After the cultivation run, a csv-file is generated containing all measurement data and liquid handling actions. This csv-file can be loaded into BioLection® software and from there transformed into a spreadsheet compatible with MS Excel for further processing. The graph in Figure 5 shows the cultivation data of two Pichia pastoris fermentations: DO-triggered fed-batch cultivation carried out in duplicate, dosing solution was a mixture of glycerol (333 g/L) and NH4OH (1 % w/w), dosing volume was set to 15 µL (FlowerPlate®, T = 28 °C, V0 = 800 µL, Vmax = 1200 µL, n = 1100 rpm, d0 = 3 mm.).

Figure 5 Fermentation kinetics from DO-triggered fedbatch

Figure 5: Fermentation kinetics from DO-triggered fedbatch cultivation of Pichia pastoris.

In the upper part of Figure 5 the two replicates of scattered light (proportional to biomass concentration) and the actual volume are plotted, in the lower part of Figure 5 the time courses of pH value and DO value are shown. In the cultivation media 20 g/L glycerol were added for realization of an initial batch growth resulting in decreasing DO slope for the first 24 h. The initial batch phase with dropdown of the DO value is needed for proper performance of the Activation Trigger. As can be seen, from 24 h to 72 h, DO-triggered feeding is conducted according to the aforementioned description of controlling logic. The NH4OH in the feeding solution acts both as nitrogen source and for adjustment of pH value.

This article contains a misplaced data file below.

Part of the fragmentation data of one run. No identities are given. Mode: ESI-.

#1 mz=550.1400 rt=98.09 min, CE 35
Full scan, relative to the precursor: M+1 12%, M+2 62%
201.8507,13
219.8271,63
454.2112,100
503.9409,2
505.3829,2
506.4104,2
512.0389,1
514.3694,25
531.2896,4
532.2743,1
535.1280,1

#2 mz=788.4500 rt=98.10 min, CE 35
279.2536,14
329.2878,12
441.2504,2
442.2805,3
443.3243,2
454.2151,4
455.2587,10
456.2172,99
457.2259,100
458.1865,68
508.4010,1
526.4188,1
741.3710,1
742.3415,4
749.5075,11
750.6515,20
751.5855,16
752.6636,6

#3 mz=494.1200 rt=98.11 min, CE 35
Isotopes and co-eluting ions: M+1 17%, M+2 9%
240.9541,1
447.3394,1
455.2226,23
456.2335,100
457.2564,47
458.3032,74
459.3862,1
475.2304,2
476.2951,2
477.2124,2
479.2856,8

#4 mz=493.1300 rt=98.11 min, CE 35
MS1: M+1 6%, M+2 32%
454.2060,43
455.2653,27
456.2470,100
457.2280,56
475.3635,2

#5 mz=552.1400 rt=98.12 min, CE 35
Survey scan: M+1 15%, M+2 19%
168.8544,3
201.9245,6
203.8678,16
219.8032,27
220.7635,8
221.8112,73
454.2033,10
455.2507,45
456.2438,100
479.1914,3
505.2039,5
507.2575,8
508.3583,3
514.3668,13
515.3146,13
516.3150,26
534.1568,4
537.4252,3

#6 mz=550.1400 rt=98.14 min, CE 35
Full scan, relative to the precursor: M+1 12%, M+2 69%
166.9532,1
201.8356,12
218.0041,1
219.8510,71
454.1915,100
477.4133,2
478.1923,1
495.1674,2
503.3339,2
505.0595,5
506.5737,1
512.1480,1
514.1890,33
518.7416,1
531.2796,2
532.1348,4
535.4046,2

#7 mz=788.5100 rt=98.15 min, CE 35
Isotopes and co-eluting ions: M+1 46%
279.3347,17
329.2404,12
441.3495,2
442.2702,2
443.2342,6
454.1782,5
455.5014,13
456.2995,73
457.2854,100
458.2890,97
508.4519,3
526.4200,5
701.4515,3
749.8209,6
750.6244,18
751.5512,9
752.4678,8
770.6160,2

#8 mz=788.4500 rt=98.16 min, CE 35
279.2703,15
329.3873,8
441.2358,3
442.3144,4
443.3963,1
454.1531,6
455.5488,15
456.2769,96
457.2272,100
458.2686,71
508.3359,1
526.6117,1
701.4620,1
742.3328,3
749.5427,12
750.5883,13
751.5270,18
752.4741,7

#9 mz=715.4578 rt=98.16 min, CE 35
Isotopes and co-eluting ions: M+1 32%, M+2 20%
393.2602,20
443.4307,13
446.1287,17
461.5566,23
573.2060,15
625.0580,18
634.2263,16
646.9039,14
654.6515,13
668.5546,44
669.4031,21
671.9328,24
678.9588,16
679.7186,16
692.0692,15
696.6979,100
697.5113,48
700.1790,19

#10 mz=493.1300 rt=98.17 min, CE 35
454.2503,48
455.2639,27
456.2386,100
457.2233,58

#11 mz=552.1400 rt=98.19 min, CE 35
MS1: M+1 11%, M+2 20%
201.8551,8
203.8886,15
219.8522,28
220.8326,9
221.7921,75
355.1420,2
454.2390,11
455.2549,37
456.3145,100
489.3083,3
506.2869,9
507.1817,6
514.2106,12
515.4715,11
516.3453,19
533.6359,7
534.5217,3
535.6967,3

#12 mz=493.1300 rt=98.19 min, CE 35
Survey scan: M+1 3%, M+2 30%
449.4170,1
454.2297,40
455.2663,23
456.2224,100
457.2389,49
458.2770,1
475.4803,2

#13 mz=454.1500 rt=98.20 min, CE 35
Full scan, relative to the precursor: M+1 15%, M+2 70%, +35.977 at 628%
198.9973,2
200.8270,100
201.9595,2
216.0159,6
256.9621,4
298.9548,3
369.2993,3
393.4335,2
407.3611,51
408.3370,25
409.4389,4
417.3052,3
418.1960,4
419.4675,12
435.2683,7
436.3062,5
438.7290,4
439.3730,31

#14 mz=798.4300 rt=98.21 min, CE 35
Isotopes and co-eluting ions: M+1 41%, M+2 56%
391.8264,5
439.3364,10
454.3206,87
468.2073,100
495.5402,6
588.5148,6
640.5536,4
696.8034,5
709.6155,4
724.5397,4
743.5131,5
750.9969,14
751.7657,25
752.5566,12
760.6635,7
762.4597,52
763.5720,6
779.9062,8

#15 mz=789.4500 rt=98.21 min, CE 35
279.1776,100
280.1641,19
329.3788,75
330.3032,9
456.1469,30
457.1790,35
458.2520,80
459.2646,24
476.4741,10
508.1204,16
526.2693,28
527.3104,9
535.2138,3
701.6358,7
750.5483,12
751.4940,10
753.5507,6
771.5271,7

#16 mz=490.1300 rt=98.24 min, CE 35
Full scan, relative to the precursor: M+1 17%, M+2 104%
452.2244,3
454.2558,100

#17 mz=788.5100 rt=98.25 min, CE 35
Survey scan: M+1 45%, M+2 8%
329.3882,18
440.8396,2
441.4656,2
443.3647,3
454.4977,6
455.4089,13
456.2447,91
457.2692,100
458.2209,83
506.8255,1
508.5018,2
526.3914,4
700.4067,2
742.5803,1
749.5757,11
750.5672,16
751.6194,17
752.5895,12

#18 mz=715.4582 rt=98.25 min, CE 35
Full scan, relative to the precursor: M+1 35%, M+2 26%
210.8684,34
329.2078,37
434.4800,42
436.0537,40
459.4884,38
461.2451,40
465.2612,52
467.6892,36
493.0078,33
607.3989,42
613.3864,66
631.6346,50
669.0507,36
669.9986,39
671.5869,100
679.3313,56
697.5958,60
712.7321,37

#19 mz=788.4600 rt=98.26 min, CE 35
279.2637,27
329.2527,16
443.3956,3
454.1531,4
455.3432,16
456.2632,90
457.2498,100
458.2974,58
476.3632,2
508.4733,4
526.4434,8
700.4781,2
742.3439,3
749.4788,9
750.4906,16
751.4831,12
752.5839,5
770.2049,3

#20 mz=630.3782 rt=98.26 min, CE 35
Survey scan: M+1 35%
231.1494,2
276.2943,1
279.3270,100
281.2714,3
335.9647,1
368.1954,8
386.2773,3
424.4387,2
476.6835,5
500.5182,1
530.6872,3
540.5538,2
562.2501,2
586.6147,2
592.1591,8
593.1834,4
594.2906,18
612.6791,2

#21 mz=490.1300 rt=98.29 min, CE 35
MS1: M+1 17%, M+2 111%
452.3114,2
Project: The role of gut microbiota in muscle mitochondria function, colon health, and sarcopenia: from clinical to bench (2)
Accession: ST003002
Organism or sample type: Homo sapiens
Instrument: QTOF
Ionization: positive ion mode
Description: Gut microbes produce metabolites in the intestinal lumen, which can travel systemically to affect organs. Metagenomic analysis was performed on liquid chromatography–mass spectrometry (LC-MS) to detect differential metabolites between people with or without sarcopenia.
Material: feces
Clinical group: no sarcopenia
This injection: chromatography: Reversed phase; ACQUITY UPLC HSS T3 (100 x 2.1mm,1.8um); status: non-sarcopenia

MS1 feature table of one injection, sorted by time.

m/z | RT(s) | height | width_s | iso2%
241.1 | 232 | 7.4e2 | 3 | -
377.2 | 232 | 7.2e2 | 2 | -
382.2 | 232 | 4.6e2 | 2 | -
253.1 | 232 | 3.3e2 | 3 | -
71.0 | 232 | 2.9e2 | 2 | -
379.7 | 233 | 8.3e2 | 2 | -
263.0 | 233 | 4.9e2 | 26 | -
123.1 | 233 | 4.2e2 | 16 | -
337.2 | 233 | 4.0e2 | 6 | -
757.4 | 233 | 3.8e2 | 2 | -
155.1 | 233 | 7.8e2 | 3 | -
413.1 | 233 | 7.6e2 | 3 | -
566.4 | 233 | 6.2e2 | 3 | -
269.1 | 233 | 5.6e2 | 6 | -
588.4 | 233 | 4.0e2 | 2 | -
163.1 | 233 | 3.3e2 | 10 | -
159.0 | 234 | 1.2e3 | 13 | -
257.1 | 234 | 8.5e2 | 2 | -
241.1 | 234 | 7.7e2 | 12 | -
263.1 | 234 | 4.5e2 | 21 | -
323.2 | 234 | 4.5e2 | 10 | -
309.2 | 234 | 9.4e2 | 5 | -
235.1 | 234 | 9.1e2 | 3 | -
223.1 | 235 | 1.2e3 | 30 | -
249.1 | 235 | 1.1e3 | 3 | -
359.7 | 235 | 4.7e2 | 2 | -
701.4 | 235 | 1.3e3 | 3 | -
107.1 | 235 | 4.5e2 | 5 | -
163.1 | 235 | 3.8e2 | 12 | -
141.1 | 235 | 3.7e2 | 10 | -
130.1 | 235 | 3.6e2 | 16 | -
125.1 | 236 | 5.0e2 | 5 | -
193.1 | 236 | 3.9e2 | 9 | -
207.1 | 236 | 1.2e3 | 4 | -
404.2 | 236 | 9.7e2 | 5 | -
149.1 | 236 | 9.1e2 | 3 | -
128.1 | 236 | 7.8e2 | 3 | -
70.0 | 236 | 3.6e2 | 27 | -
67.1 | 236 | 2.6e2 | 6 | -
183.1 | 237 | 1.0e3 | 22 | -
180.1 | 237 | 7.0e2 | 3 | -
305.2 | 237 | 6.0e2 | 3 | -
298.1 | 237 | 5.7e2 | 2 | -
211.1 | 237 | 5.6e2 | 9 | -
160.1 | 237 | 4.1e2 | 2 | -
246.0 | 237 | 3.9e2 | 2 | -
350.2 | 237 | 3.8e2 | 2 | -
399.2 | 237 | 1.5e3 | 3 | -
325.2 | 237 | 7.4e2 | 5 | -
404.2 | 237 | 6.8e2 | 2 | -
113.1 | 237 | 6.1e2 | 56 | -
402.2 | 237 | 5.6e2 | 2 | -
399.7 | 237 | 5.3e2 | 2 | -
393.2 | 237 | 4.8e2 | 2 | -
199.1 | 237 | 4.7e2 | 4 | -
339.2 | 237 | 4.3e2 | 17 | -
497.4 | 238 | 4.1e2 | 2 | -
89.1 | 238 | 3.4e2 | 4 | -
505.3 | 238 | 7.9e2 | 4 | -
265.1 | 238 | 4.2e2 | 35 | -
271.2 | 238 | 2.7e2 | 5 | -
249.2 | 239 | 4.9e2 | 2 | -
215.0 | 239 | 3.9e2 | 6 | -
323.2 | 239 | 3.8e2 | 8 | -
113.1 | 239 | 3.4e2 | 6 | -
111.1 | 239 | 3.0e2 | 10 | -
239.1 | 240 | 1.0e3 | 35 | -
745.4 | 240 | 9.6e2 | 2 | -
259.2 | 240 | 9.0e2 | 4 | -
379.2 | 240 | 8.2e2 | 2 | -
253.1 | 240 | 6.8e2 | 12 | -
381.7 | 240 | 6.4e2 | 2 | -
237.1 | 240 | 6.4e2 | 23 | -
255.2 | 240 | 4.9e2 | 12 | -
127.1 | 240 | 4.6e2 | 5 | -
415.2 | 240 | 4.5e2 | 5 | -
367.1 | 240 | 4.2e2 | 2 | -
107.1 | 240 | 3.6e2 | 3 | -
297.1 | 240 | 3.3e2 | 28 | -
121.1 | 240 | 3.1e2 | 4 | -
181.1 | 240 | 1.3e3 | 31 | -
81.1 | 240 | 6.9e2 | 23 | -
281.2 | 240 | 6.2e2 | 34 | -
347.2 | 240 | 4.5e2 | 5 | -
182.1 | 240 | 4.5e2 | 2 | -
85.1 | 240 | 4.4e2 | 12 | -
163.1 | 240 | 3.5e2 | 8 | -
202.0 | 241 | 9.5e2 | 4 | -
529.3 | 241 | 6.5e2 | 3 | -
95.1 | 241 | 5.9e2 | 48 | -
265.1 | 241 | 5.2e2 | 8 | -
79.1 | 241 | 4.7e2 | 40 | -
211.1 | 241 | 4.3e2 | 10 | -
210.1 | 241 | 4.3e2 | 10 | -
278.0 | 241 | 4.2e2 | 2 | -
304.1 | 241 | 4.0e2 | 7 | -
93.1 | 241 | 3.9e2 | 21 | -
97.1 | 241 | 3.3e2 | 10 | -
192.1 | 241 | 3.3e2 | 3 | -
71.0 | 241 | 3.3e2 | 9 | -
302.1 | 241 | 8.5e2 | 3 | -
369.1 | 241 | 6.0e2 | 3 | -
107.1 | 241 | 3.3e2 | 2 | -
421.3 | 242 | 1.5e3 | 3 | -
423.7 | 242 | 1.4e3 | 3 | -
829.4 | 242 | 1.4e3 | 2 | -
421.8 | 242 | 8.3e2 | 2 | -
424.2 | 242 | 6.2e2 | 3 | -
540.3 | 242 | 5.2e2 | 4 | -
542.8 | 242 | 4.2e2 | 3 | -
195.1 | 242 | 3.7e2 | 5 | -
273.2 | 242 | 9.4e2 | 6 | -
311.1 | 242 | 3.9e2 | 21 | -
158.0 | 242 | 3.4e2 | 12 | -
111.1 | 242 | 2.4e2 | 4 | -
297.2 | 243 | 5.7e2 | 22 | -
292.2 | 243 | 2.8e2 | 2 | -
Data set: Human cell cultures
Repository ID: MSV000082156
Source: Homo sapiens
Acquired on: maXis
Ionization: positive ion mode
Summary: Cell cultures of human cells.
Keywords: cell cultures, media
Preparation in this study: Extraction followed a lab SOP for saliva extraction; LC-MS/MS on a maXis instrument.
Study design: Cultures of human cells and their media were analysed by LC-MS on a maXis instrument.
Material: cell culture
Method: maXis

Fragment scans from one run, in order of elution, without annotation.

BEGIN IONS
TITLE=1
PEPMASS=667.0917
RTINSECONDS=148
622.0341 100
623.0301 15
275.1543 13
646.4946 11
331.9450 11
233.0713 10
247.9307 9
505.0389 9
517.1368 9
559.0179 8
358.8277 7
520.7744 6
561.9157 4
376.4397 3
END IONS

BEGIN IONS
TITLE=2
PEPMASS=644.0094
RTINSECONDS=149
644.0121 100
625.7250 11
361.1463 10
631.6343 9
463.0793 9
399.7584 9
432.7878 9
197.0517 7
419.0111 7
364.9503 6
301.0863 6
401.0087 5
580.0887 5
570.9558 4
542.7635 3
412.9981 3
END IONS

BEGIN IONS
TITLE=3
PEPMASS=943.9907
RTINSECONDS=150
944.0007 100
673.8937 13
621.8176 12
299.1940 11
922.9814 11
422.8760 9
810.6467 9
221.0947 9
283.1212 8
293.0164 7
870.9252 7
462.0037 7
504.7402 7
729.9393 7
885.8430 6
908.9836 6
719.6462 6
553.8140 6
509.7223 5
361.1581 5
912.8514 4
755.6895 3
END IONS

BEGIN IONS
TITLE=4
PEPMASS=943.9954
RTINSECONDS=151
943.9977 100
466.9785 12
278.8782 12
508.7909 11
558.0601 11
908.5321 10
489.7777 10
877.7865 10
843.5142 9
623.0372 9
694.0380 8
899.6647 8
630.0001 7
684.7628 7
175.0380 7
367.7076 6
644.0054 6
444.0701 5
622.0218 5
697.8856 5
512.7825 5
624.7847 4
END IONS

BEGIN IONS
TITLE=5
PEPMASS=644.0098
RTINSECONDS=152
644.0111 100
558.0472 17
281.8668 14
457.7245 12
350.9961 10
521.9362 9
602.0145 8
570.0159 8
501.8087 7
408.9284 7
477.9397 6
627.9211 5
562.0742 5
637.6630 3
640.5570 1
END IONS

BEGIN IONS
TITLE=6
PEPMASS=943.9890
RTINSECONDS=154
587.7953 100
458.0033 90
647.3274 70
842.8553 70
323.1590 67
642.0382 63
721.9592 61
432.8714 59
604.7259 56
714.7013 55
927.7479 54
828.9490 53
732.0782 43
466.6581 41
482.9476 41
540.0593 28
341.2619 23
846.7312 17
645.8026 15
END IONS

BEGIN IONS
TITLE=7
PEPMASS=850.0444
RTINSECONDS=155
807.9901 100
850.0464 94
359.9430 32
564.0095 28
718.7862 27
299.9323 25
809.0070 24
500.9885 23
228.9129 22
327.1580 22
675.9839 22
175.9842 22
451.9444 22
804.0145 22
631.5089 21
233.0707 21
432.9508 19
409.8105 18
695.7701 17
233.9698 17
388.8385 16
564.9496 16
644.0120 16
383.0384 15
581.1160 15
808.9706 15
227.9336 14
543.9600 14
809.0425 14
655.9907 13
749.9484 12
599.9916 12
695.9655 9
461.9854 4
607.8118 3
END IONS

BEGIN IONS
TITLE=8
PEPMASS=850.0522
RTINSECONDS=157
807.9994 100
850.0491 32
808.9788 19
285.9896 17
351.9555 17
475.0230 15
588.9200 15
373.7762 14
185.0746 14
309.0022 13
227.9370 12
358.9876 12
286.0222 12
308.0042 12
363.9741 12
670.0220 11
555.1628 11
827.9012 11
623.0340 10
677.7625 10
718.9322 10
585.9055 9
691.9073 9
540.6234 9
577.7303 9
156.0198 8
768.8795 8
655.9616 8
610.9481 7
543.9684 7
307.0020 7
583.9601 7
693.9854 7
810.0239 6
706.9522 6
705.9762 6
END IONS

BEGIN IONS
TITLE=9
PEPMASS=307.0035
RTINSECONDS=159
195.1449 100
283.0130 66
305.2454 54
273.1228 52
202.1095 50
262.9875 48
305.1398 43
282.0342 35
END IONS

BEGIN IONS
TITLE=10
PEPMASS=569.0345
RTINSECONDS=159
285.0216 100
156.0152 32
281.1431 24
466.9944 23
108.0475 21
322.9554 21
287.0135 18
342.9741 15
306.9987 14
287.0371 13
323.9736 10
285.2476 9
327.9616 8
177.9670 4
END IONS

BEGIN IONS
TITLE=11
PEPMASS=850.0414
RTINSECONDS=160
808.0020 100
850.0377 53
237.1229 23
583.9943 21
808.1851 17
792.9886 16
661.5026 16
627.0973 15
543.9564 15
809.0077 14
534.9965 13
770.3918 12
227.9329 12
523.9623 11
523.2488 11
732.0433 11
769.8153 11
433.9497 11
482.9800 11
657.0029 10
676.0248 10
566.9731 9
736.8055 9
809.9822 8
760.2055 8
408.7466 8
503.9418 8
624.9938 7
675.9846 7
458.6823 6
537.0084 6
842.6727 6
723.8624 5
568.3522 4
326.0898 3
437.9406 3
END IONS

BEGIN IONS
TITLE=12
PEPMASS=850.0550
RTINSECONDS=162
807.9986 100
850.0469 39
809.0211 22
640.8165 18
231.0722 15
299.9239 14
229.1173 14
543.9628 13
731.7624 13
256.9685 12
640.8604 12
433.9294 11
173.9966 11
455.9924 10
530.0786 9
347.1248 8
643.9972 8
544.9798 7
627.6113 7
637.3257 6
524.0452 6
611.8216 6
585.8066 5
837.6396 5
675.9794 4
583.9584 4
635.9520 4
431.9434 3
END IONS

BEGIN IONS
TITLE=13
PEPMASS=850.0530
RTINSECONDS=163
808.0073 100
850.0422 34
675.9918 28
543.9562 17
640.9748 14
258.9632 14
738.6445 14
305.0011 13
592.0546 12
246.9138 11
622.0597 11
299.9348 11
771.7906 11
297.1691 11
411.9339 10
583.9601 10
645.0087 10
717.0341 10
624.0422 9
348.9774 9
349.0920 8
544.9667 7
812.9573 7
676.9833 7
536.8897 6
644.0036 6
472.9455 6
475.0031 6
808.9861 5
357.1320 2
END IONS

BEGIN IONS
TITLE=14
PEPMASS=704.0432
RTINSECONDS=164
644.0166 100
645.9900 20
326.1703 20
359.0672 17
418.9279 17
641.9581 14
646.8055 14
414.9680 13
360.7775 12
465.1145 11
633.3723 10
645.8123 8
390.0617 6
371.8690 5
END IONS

Therefore, unfavorable pH values of the fermentation broth are prevented. Throughout the entire cultivation run, the RoboLector® system was operated automated and unattended.
 Additionally, the superposed graphical data of the two replicates demonstrate the excellent reproducibility and reliability of the controlling mechanism.


With the RoboLector® system, up to 48 parallel fed-batch fermentations in microliter scale can be carried out in parallel with the capability to monitor relevant cultivation parameters online. These monitored parameters can be exploited to trigger liquid handling operations, e.g. repeated dosing of nutrient and thus, mimicking a fed-batch cultivation at microliter scale. The given example of DO-triggered fed-batch fermentation of P. pastoris proves the applied controlling logic. Fermentation kinetics resulting from the P. pastoris cultivations demonstrated an excellent reliability and reproducible behavior of the RoboLector® system yielding synchronous time courses of biomass concentration, volume increase, pH value and DO level of the two replicates. In consequence, the RoboLector® is the cultivation platform of choice when intense and fast knowledge acquisition is needed for definition of the design space for scalable bioprocesses.